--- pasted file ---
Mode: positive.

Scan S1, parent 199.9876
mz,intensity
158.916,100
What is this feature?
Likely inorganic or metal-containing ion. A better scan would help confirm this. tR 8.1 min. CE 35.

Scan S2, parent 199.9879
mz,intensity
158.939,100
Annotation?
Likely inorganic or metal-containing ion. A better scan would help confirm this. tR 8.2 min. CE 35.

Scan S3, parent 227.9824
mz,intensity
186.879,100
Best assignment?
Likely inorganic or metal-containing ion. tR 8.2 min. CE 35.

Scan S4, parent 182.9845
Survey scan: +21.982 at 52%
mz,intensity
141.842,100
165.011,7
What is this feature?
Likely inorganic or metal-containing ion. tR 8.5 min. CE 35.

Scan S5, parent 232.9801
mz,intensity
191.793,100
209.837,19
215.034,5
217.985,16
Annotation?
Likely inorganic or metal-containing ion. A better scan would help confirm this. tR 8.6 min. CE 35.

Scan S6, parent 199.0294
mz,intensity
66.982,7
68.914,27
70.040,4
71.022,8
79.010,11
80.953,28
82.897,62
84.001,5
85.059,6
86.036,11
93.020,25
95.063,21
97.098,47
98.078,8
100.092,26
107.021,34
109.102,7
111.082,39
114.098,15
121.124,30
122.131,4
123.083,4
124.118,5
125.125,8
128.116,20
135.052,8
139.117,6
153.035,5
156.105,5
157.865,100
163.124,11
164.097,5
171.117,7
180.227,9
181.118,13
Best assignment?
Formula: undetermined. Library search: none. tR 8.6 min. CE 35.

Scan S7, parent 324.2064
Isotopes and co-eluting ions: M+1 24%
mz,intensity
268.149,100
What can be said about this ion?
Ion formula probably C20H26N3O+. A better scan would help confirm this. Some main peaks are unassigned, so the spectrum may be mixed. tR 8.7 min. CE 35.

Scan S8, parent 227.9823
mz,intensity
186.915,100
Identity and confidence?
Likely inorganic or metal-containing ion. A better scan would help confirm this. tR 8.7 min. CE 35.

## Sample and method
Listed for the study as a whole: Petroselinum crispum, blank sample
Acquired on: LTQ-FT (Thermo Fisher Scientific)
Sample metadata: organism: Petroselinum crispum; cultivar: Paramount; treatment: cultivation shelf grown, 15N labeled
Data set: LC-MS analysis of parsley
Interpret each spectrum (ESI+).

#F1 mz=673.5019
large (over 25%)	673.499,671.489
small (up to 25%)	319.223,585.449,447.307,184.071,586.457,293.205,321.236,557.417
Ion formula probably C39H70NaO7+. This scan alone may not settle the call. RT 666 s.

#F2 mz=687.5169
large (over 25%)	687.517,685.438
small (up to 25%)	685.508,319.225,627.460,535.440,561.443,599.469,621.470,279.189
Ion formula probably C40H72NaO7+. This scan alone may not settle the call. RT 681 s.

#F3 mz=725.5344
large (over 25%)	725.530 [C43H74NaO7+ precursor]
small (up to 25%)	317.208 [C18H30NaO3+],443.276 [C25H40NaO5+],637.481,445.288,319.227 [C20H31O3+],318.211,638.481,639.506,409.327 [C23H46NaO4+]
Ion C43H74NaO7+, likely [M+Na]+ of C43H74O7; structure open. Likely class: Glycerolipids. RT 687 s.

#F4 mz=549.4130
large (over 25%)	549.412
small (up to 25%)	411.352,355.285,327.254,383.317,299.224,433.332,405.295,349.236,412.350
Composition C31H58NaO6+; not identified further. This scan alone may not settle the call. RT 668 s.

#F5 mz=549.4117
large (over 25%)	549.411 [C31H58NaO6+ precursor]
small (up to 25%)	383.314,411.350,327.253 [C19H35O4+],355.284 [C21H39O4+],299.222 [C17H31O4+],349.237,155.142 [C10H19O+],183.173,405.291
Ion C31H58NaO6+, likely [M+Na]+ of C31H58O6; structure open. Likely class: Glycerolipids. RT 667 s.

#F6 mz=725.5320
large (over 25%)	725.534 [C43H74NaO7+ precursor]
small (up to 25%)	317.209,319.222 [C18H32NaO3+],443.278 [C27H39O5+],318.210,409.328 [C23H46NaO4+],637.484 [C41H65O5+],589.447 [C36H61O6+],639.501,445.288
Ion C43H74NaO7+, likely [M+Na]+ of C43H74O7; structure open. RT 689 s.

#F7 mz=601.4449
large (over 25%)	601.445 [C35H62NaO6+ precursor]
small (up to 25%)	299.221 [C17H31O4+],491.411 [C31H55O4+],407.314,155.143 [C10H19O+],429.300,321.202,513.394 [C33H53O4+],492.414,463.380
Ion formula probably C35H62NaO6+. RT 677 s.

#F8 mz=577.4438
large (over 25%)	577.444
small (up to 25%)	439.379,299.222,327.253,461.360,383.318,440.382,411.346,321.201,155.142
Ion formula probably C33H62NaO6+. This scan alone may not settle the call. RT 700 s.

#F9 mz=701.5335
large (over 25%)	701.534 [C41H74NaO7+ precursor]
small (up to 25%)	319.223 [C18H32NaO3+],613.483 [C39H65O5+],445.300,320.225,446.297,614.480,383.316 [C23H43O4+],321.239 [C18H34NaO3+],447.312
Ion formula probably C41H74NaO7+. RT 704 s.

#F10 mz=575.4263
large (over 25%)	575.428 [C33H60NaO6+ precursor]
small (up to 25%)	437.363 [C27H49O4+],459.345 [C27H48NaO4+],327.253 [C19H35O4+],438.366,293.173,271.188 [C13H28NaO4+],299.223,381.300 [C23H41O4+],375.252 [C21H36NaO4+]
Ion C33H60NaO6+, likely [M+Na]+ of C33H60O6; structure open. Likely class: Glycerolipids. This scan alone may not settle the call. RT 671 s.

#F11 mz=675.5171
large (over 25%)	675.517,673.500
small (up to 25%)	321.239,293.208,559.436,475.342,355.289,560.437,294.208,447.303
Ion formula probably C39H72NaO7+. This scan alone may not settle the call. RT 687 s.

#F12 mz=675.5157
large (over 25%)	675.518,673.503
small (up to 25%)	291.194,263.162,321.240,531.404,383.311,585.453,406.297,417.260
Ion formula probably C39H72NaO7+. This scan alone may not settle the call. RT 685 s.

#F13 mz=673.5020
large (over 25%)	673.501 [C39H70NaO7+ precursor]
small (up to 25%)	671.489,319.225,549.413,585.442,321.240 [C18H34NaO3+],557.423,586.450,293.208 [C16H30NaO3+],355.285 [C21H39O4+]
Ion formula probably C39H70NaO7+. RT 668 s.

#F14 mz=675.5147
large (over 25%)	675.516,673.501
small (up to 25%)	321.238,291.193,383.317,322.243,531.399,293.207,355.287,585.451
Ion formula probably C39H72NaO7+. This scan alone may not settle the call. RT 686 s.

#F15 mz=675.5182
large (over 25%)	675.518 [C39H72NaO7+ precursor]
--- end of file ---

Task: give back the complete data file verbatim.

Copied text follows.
Mode: positive.

Scan S1, parent 199.9876
mz,intensity
158.916,100
What is this feature?
Likely inorganic or metal-containing ion. A better scan would help confirm this. tR 8.1 min. CE 35.

Scan S2, parent 199.9879
mz,intensity
158.939,100
Annotation?
Likely inorganic or metal-containing ion. A better scan would help confirm this. tR 8.2 min. CE 35.

Scan S3, parent 227.9824
mz,intensity
186.879,100
Best assignment?
Likely inorganic or metal-containing ion. tR 8.2 min. CE 35.

Scan S4, parent 182.9845
Survey scan: +21.982 at 52%
mz,intensity
141.842,100
165.011,7
What is this feature?
Likely inorganic or metal-containing ion. tR 8.5 min. CE 35.

Scan S5, parent 232.9801
mz,intensity
191.793,100
209.837,19
215.034,5
217.985,16
Annotation?
Likely inorganic or metal-containing ion. A better scan would help confirm this. tR 8.6 min. CE 35.

Scan S6, parent 199.0294
mz,intensity
66.982,7
68.914,27
70.040,4
71.022,8
79.010,11
80.953,28
82.897,62
84.001,5
85.059,6
86.036,11
93.020,25
95.063,21
97.098,47
98.078,8
100.092,26
107.021,34
109.102,7
111.082,39
114.098,15
121.124,30
122.131,4
123.083,4
124.118,5
125.125,8
128.116,20
135.052,8
139.117,6
153.035,5
156.105,5
157.865,100
163.124,11
164.097,5
171.117,7
180.227,9
181.118,13
Best assignment?
Formula: undetermined. Library search: none. tR 8.6 min. CE 35.

Scan S7, parent 324.2064
Isotopes and co-eluting ions: M+1 24%
mz,intensity
268.149,100
What can be said about this ion?
Ion formula probably C20H26N3O+. A better scan would help confirm this. Some main peaks are unassigned, so the spectrum may be mixed. tR 8.7 min. CE 35.

Scan S8, parent 227.9823
mz,intensity
186.915,100
Identity and confidence?
Likely inorganic or metal-containing ion. A better scan would help confirm this. tR 8.7 min. CE 35.

## Sample and method
Listed for the study as a whole: Petroselinum crispum, blank sample
Acquired on: LTQ-FT (Thermo Fisher Scientific)
Sample metadata: organism: Petroselinum crispum; cultivar: Paramount; treatment: cultivation shelf grown, 15N labeled
Data set: LC-MS analysis of parsley
Interpret each spectrum (ESI+).

#F1 mz=673.5019
large (over 25%)	673.499,671.489
small (up to 25%)	319.223,585.449,447.307,184.071,586.457,293.205,321.236,557.417
Ion formula probably C39H70NaO7+. This scan alone may not settle the call. RT 666 s.

#F2 mz=687.5169
large (over 25%)	687.517,685.438
small (up to 25%)	685.508,319.225,627.460,535.440,561.443,599.469,621.470,279.189
Ion formula probably C40H72NaO7+. This scan alone may not settle the call. RT 681 s.

#F3 mz=725.5344
large (over 25%)	725.530 [C43H74NaO7+ precursor]
small (up to 25%)	317.208 [C18H30NaO3+],443.276 [C25H40NaO5+],637.481,445.288,319.227 [C20H31O3+],318.211,638.481,639.506,409.327 [C23H46NaO4+]
Ion C43H74NaO7+, likely [M+Na]+ of C43H74O7; structure open. Likely class: Glycerolipids. RT 687 s.

#F4 mz=549.4130
large (over 25%)	549.412
small (up to 25%)	411.352,355.285,327.254,383.317,299.224,433.332,405.295,349.236,412.350
Composition C31H58NaO6+; not identified further. This scan alone may not settle the call. RT 668 s.

#F5 mz=549.4117
large (over 25%)	549.411 [C31H58NaO6+ precursor]
small (up to 25%)	383.314,411.350,327.253 [C19H35O4+],355.284 [C21H39O4+],299.222 [C17H31O4+],349.237,155.142 [C10H19O+],183.173,405.291
Ion C31H58NaO6+, likely [M+Na]+ of C31H58O6; structure open. Likely class: Glycerolipids. RT 667 s.

#F6 mz=725.5320
large (over 25%)	725.534 [C43H74NaO7+ precursor]
small (up to 25%)	317.209,319.222 [C18H32NaO3+],443.278 [C27H39O5+],318.210,409.328 [C23H46NaO4+],637.484 [C41H65O5+],589.447 [C36H61O6+],639.501,445.288
Ion C43H74NaO7+, likely [M+Na]+ of C43H74O7; structure open. RT 689 s.

#F7 mz=601.4449
large (over 25%)	601.445 [C35H62NaO6+ precursor]
small (up to 25%)	299.221 [C17H31O4+],491.411 [C31H55O4+],407.314,155.143 [C10H19O+],429.300,321.202,513.394 [C33H53O4+],492.414,463.380
Ion formula probably C35H62NaO6+. RT 677 s.

#F8 mz=577.4438
large (over 25%)	577.444
small (up to 25%)	439.379,299.222,327.253,461.360,383.318,440.382,411.346,321.201,155.142
Ion formula probably C33H62NaO6+. This scan alone may not settle the call. RT 700 s.

#F9 mz=701.5335
large (over 25%)	701.534 [C41H74NaO7+ precursor]
small (up to 25%)	319.223 [C18H32NaO3+],613.483 [C39H65O5+],445.300,320.225,446.297,614.480,383.316 [C23H43O4+],321.239 [C18H34NaO3+],447.312
Ion formula probably C41H74NaO7+. RT 704 s.

#F10 mz=575.4263
large (over 25%)	575.428 [C33H60NaO6+ precursor]
small (up to 25%)	437.363 [C27H49O4+],459.345 [C27H48NaO4+],327.253 [C19H35O4+],438.366,293.173,271.188 [C13H28NaO4+],299.223,381.300 [C23H41O4+],375.252 [C21H36NaO4+]
Ion C33H60NaO6+, likely [M+Na]+ of C33H60O6; structure open. Likely class: Glycerolipids. This scan alone may not settle the call. RT 671 s.

#F11 mz=675.5171
large (over 25%)	675.517,673.500
small (up to 25%)	321.239,293.208,559.436,475.342,355.289,560.437,294.208,447.303
Ion formula probably C39H72NaO7+. This scan alone may not settle the call. RT 687 s.

#F12 mz=675.5157
large (over 25%)	675.518,673.503
small (up to 25%)	291.194,263.162,321.240,531.404,383.311,585.453,406.297,417.260
Ion formula probably C39H72NaO7+. This scan alone may not settle the call. RT 685 s.

#F13 mz=673.5020
large (over 25%)	673.501 [C39H70NaO7+ precursor]
small (up to 25%)	671.489,319.225,549.413,585.442,321.240 [C18H34NaO3+],557.423,586.450,293.208 [C16H30NaO3+],355.285 [C21H39O4+]
Ion formula probably C39H70NaO7+. RT 668 s.

#F14 mz=675.5147
large (over 25%)	675.516,673.501
small (up to 25%)	321.238,291.193,383.317,322.243,531.399,293.207,355.287,585.451
Ion formula probably C39H72NaO7+. This scan alone may not settle the call. RT 686 s.

#F15 mz=675.5182
large (over 25%)	675.518 [C39H72NaO7+ precursor]